Life lessons from Jim Simons: The ‘World’s Smartest Billionaire’

Professor Brian Keating
5 min readJun 30, 2020
Jim Simons: a legacy in three parts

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Jim Simons has known me since I was born and has been a father figure and mentor throughout my life. Having him on a special Father’s Day episode of the INTO THE IMPOSSIBLE podcast was a true joy.

This is the very first time Jim has appeared on any podcast; it’s a real honor. We spoke about all three phases of his professional life — math, investing, and philanthropy. We also strayed into the personal — discussing mentorship, parenthood, and legacies.

Hearing him talk about the love he and his father had for each other was moving. The mantra that Jim’s father instilled in him, “Salesmanship is very important,” is an interesting one, especially when it comes to science.

As Jim says, “It’s good to be able to sell something. Even in science — you do some work and you want other people to appreciate it and use it. So you’re kind of selling.”

While science communication is not often described in this way, it is essentially salesmanship. It is an aspect of what we’re doing here at The Arthur C. Clarke Center for Human Imagination, using this podcast as a tool to “sell” remarkable science and scientists.

Another great story that came from Jim’s memories of his father is Jim’s first memory of math. At the age of three or four, he stumbled into Zeno’s dichotomy paradox when his father mentioned needing to stop and put gas in the family car.

Jim recounts saying, “Well why don’t you just use half the amount that’s in the tank, and then use half of that, and then use half of that, etc. And you’ll never run out!”

Somehow it’s not hard to imagine Jim as a toddler contemplating mathematical concepts that have stumped generations of thinkers. He has an exceptional mind. We also discuss the beauty he finds in math and, along with that, the art that math creates.

On the Stony Brook University campus, in the Simons Center for Geometry and Physics, is a permanent art installation called Iconic Wall. It includes fundamental equations carved into stone and is iconic in and of itself.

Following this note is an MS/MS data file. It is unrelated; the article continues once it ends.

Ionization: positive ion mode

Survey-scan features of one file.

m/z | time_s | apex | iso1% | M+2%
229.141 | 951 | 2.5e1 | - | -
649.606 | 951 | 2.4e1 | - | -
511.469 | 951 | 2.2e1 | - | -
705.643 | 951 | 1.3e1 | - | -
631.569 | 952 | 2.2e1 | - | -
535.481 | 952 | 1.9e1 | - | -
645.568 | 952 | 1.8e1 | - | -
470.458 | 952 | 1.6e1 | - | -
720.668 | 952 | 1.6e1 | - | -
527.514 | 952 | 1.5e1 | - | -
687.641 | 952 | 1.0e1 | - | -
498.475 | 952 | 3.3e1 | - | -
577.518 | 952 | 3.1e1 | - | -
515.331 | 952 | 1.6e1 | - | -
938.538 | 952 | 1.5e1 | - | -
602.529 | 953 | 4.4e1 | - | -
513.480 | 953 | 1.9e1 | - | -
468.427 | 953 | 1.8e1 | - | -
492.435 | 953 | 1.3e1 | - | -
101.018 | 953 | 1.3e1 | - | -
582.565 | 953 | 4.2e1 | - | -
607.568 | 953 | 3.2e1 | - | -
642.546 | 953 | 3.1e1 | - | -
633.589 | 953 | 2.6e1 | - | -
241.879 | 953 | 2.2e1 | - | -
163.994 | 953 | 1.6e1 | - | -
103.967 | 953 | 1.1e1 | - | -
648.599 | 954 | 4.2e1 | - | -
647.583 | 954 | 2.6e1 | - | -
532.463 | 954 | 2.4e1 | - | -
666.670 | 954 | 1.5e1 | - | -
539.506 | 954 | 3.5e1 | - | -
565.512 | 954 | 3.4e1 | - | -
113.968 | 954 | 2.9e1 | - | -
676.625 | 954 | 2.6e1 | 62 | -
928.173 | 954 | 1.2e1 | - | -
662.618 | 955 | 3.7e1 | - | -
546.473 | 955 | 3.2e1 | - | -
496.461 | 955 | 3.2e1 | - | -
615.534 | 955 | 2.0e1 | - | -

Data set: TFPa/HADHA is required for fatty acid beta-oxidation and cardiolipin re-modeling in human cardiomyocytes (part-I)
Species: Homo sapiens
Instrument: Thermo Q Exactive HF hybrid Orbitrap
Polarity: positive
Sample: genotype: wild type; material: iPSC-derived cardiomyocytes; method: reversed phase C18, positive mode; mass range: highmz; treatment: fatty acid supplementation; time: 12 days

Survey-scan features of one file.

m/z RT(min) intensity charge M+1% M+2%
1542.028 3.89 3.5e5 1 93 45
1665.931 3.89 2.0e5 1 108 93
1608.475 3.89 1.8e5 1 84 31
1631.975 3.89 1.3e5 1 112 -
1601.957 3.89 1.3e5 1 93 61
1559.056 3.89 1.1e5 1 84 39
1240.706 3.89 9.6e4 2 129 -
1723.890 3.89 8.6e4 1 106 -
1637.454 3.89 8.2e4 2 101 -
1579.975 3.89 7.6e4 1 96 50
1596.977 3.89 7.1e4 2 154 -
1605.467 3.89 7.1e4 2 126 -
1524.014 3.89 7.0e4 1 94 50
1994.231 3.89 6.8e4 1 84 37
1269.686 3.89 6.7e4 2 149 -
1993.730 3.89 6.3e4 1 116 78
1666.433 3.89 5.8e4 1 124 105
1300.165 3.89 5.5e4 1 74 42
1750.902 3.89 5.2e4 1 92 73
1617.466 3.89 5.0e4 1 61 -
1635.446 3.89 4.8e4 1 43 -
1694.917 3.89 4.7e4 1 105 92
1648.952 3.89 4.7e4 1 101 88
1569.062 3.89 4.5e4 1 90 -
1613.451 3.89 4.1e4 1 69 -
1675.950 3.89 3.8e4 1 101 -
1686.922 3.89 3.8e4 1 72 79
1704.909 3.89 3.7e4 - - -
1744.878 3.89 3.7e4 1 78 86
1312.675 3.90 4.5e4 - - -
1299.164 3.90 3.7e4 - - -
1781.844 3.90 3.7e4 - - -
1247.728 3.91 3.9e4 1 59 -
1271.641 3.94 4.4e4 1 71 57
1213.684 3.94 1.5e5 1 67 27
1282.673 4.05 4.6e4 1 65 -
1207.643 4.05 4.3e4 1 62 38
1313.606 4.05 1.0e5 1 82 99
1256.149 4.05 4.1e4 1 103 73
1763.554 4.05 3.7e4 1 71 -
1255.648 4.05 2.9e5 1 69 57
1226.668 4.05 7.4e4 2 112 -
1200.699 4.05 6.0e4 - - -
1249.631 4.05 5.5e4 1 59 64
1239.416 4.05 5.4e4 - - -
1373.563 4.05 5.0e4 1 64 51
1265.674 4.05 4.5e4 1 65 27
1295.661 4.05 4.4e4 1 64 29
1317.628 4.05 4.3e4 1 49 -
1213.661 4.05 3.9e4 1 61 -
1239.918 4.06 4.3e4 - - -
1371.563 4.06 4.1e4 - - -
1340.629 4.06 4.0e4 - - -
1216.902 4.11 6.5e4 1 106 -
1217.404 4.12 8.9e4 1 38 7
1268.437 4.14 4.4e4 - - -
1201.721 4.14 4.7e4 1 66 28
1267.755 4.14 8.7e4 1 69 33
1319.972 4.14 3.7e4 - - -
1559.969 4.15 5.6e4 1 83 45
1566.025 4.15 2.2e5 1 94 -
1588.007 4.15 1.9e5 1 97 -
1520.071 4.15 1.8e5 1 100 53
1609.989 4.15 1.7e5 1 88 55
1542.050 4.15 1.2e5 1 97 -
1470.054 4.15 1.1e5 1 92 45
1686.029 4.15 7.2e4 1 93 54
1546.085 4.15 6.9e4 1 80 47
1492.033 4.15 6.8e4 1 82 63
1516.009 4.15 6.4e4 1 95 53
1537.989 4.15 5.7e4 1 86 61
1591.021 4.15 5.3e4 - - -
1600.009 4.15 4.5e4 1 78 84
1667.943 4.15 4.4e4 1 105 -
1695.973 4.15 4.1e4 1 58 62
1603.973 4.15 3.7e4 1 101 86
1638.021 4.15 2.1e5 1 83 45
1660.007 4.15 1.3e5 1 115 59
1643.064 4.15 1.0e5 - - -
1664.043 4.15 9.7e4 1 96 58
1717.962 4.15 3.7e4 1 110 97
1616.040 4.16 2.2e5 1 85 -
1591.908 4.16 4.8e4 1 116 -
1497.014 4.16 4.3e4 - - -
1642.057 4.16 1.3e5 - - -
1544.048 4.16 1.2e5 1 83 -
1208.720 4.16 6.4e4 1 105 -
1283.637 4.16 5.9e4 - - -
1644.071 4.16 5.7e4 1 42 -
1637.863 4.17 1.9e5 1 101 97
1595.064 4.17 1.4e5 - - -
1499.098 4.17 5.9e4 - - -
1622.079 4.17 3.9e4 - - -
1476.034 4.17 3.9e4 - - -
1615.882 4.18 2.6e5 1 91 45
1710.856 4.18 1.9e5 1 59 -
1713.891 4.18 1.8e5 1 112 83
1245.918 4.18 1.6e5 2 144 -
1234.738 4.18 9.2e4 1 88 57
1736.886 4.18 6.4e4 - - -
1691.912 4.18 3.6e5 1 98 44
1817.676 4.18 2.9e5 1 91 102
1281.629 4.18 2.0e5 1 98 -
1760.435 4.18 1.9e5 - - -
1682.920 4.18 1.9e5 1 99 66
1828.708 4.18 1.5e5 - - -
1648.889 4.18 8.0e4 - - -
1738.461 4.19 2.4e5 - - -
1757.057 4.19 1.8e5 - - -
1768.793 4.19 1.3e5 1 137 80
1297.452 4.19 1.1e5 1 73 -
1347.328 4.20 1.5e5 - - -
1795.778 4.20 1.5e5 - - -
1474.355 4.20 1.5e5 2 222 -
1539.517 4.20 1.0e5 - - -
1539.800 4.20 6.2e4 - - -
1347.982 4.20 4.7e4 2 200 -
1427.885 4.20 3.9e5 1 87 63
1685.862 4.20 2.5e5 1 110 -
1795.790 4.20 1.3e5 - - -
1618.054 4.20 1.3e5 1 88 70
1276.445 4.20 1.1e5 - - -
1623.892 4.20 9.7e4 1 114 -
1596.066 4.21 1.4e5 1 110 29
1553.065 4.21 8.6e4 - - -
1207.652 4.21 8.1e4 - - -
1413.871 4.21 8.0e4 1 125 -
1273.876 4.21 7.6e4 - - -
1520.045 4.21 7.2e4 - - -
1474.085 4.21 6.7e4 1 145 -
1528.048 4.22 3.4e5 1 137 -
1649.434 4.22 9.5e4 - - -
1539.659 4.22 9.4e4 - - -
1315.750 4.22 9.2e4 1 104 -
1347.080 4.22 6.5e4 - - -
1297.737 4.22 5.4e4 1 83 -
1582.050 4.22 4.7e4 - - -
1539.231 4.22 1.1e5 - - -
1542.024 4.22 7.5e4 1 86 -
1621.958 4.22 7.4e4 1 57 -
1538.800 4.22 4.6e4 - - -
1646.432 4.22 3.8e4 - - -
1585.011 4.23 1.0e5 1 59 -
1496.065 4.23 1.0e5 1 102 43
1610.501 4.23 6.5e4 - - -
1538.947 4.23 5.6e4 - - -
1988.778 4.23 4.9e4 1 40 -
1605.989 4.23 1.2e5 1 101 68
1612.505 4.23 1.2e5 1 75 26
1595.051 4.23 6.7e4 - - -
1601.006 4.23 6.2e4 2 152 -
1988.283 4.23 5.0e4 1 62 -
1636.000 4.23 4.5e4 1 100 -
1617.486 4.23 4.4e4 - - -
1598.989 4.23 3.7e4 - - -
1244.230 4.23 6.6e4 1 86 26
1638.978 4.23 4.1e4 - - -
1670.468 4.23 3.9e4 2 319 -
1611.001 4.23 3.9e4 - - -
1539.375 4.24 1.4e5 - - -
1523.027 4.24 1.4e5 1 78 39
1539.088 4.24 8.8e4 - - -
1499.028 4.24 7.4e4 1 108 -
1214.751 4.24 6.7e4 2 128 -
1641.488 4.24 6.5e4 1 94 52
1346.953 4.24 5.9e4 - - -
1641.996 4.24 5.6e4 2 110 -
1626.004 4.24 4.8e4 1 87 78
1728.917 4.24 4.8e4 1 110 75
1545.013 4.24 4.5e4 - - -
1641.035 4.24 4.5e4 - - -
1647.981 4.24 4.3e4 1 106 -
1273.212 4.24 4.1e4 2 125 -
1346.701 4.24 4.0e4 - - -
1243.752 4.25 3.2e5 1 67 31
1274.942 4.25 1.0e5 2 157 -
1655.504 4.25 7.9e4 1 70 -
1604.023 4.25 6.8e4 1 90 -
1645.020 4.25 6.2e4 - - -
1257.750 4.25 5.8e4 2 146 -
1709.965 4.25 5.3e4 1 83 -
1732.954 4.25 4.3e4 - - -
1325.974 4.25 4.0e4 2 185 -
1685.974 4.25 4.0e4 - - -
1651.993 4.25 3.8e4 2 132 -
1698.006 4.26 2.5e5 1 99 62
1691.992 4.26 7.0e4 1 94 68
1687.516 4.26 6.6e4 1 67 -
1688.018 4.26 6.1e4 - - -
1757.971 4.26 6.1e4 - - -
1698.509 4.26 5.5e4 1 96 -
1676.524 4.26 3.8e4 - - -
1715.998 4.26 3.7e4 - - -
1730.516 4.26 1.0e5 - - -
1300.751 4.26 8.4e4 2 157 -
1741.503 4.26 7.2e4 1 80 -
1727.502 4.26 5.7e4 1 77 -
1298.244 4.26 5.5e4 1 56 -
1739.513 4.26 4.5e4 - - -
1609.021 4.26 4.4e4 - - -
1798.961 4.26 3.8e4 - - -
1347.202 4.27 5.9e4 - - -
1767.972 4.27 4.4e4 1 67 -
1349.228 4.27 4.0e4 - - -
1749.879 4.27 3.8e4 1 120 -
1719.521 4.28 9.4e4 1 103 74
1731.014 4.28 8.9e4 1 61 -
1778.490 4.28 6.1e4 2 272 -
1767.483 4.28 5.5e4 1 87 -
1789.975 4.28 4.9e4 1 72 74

Jim has over fifty years of experience, providing unparalleled insights about the differences and similarities between academic, corporate, and philanthropic leadership. The main takeaways: hire the right people and be decisive.

Jim’s list of mentors is a who’s who of mathematics. The fact that Shiing-Shen Chern was on sabbatical when Jim arrived at UC Berkeley ready to work with him is undeniable serendipity. Though we can’t know for sure, I suspect their partnership, resulting in the Chern-Simons theory, may not have happened had Simons been Chern’s grad student.

Jim has been a mentor in my own life, one I have been privileged to know my entire life. And thankfully, even though he knew me before I knew myself, he has remained an important figure in my life. It’s always humbling to talk to people who knew me before I became an academic and podcast host extraordinaire.

For this episode, I got to adapt the usual question about monolith inscriptions to place the billion-year time capsule on Asteroid 6618, named Jimsimons. What I refer to as an ethical will is an ancient Jewish document, known as a “Zava’ah” in Hebrew. The Simons Foundation, co-founded with his wife Marilyn, is an obvious example of how Jim’s legacy will live forever.

As I’ve discussed before, writing a book seems the best way to pass lessons down through history. I’m pleased to hear Jim say that writing a book is in his plans for his upcoming retirement. And that his daughter urges him to, as have I.

In our discussion of legacies, Jim was quick to weigh his many accomplishments against a lifestyle of setting a good example. What a simple yet powerful notion.

“The most important science is political science,” he says. “It teaches us how to live together. If we can’t learn to live together, we’re going to die together. We have to learn to live together.”

I want to wish Jim a Happy Father’s Day and thank him for his role in my life, personally and professionally. And Happy Father’s Day to our listeners and viewers as well. Thanks for spending the holiday with INTO THE IMPOSSIBLE!

Books we discussed in this episode:

The Captain by Jan De Hartog. Jim’s favorite book on leadership.

Team of Rivals: The Political Genius of Abraham Lincoln by Doris Kearns Goodwin

The Man Who Solved the Market: How Jim Simons Launched the Quant Revolution by Greg Zuckerman

Watch the INTO THE IMPOSSIBLE interview with author Greg Zuckerman.

Learn more about the Simons Observatory and follow its progress on Twitter @SimonsObs.

Learn more about the Simons Foundation and follow them on Twitter @SimonsFdn

Find Brian Keating on Twitter @DrBrianKeating and YouTube

Please subscribe, rate, and review the INTO THE IMPOSSIBLE Podcast on iTunes:

Jim Simons earned a Ph.D. in mathematics from UC Berkeley at the age of 23. He worked as a mathematician for the NSA and as a professor and department chair at Stony Brook University. Simons earned billions after founding the hedge fund firm Renaissance Technologies. He co-founded the Simons Foundation with his wife Marilyn in 1994 to advance scientific research. The foundation provided funding for the Simons Observatory, a telescope array being built in Chile. Simons also founded Math For America in 2004 to facilitate better math education.



Professor Brian Keating

Chancellor’s Distinguished Professor at UC San Diego. Host of The INTO THE IMPOSSIBLE Podcast Authored: Losing the Nobel Prize & Think like a Nobel Prize Winner